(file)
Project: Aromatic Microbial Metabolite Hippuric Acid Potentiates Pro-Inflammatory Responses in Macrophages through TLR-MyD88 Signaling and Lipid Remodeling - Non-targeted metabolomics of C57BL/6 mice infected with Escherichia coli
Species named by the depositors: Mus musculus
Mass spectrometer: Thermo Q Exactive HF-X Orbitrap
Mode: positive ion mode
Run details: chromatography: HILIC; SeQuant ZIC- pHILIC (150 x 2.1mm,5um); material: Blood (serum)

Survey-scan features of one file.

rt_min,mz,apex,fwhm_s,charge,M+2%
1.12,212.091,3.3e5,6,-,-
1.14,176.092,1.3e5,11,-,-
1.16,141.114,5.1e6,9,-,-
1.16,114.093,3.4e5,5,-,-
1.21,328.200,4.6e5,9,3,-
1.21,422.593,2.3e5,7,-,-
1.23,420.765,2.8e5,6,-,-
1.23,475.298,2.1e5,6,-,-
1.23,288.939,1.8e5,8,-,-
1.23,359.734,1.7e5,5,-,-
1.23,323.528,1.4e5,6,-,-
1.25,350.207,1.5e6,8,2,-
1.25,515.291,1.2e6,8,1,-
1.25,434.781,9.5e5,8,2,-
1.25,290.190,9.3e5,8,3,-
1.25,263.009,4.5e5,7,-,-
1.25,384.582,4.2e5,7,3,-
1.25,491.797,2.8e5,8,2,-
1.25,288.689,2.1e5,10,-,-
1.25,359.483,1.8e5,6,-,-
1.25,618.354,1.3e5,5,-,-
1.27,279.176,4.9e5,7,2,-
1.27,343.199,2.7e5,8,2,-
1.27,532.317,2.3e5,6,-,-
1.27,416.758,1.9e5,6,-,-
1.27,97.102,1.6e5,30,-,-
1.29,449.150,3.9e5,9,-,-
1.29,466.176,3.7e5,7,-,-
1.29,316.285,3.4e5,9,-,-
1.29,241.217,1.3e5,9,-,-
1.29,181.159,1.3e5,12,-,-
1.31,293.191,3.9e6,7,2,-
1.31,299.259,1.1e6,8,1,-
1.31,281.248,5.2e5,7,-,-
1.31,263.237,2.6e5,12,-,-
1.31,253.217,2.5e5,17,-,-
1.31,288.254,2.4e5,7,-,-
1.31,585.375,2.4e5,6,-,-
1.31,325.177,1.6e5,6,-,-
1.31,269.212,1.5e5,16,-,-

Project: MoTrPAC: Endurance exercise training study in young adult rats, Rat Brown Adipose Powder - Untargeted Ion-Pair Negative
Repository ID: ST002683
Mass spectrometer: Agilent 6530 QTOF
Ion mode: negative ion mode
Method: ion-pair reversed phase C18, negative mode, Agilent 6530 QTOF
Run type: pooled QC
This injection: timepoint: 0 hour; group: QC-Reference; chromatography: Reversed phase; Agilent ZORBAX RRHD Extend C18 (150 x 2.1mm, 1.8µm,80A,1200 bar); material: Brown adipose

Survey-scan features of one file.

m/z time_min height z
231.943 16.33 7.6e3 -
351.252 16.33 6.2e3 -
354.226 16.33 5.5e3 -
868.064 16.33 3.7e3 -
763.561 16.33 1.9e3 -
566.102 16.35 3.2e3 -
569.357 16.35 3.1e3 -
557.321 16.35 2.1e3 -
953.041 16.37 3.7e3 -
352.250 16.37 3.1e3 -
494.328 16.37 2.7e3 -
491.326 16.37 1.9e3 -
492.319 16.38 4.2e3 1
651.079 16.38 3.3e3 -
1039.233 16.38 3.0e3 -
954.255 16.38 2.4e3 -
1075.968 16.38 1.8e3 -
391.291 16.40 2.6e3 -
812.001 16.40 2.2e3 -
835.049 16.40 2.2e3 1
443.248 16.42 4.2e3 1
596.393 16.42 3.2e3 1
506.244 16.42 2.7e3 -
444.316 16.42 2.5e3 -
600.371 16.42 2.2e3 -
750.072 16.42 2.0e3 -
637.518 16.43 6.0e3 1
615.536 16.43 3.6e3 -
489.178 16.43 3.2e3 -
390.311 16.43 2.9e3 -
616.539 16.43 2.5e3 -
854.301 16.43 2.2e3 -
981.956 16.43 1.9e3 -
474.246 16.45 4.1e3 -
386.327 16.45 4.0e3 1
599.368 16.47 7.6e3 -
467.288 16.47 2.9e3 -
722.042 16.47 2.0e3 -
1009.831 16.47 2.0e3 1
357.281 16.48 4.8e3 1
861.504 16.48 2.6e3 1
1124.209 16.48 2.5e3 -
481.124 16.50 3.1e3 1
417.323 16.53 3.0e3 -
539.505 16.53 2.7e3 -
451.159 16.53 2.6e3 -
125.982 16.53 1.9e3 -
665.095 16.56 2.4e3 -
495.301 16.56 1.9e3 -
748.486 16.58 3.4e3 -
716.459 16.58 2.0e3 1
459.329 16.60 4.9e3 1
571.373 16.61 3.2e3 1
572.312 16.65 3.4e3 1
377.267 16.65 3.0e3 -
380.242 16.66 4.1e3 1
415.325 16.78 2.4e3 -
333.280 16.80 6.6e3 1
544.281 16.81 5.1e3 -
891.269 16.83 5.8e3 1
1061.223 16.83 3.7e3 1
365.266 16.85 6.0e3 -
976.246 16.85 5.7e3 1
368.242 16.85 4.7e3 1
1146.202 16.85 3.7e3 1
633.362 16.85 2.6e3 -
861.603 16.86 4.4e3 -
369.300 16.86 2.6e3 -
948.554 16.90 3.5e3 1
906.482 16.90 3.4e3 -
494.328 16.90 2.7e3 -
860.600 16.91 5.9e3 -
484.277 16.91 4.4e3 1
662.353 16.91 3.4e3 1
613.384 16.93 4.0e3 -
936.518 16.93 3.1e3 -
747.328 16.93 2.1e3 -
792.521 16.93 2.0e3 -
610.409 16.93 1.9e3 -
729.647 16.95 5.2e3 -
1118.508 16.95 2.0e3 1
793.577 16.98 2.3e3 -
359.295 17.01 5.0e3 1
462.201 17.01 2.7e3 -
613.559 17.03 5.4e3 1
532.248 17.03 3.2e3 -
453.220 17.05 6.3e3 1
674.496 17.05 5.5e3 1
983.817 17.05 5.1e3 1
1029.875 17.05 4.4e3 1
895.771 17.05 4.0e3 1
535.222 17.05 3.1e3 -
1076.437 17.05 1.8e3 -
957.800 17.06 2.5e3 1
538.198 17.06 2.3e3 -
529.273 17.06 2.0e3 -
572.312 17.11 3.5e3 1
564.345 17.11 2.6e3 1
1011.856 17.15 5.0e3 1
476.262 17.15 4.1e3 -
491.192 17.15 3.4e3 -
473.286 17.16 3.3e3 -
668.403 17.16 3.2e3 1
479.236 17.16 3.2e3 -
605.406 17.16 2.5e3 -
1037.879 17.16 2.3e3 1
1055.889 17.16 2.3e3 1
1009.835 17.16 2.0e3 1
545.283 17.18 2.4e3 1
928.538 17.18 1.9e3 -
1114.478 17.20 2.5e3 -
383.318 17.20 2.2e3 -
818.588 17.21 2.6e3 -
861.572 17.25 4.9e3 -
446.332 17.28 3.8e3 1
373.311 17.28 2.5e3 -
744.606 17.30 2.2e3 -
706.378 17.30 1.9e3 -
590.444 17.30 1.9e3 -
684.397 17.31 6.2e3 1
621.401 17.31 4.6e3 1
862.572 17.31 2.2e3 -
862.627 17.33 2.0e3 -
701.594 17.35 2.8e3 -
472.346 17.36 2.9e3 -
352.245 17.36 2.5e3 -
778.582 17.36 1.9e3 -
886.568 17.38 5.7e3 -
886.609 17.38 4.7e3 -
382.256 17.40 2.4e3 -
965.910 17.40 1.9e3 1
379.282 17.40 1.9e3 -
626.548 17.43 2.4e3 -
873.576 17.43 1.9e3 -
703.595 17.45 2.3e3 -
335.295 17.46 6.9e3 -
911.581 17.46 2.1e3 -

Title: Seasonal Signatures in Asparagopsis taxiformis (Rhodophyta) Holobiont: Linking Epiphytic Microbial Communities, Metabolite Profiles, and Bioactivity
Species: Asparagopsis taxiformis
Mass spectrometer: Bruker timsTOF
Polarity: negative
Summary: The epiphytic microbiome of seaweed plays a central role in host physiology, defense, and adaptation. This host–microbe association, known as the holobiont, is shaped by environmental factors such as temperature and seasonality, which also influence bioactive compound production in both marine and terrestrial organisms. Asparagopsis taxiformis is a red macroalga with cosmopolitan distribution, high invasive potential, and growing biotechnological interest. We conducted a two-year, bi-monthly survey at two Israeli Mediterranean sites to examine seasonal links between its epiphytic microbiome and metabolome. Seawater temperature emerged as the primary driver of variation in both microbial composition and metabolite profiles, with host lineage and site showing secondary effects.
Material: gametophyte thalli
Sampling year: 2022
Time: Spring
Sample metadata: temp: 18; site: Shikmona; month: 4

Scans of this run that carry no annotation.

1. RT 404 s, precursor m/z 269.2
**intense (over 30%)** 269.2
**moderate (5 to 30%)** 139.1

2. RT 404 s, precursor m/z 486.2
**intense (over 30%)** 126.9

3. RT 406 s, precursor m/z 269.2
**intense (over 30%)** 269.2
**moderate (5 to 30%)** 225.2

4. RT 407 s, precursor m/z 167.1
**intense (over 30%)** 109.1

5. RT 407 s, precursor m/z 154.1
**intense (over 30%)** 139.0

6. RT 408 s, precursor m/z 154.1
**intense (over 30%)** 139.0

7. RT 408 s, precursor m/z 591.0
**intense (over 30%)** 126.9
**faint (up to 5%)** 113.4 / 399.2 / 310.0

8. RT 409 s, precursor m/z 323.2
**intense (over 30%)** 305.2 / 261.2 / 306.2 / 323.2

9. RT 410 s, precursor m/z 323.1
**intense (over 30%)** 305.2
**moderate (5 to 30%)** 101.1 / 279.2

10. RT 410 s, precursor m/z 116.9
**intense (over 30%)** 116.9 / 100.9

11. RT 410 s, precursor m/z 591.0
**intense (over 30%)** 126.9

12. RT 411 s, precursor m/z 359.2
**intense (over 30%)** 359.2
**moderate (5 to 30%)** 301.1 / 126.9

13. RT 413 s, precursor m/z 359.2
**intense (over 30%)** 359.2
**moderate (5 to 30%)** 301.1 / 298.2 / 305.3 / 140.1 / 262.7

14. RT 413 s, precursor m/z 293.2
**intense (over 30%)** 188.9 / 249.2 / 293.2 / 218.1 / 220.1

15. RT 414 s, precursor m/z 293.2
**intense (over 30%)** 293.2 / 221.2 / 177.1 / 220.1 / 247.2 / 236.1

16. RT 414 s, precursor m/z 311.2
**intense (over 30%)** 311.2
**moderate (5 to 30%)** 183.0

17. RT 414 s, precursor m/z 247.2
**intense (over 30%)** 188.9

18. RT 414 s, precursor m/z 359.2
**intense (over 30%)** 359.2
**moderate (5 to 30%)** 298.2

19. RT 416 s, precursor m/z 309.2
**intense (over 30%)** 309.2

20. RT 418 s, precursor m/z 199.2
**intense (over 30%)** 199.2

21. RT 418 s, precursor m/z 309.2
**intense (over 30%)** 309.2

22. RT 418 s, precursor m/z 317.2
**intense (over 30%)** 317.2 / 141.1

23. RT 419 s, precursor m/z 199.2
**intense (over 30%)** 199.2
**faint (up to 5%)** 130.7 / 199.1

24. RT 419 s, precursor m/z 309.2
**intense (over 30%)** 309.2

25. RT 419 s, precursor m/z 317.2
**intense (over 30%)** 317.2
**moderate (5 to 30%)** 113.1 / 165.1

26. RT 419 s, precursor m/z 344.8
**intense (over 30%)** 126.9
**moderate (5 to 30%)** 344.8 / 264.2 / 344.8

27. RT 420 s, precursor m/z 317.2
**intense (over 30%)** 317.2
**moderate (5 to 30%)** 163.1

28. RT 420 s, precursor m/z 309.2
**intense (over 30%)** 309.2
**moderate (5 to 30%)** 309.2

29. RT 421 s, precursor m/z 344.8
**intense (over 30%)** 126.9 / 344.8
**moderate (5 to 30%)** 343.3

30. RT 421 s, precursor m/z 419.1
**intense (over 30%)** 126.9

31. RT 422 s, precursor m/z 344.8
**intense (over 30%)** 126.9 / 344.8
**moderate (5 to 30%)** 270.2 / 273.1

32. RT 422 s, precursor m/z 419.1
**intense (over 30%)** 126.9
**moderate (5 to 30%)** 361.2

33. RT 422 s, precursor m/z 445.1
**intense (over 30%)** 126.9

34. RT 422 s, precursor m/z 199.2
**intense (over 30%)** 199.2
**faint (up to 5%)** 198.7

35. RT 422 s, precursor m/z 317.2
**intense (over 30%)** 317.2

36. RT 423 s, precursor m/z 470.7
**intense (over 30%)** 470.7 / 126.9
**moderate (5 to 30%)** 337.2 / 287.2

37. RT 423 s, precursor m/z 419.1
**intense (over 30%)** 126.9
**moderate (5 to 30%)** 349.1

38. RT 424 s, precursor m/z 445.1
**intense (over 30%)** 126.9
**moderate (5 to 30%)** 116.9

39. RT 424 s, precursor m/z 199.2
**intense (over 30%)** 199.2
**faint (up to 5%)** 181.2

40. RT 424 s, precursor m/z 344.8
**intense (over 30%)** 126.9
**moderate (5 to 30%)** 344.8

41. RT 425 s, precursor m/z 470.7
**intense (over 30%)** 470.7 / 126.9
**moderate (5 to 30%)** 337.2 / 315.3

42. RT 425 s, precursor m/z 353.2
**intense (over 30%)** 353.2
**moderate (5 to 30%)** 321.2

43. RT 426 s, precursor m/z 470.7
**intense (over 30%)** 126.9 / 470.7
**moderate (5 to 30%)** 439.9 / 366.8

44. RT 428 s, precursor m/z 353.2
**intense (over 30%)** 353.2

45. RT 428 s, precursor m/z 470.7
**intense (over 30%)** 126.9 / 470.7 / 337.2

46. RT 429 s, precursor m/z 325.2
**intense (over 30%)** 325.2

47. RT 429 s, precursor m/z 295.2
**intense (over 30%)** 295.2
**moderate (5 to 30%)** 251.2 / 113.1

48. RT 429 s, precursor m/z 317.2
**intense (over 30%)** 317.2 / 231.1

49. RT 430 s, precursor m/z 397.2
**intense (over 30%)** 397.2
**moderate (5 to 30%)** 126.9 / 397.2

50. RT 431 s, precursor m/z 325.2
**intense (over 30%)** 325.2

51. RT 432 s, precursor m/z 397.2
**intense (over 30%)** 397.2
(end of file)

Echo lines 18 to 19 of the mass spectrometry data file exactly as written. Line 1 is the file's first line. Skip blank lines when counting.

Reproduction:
1.23,323.528,1.4e5,6,-,-
1.25,350.207,1.5e6,8,2,-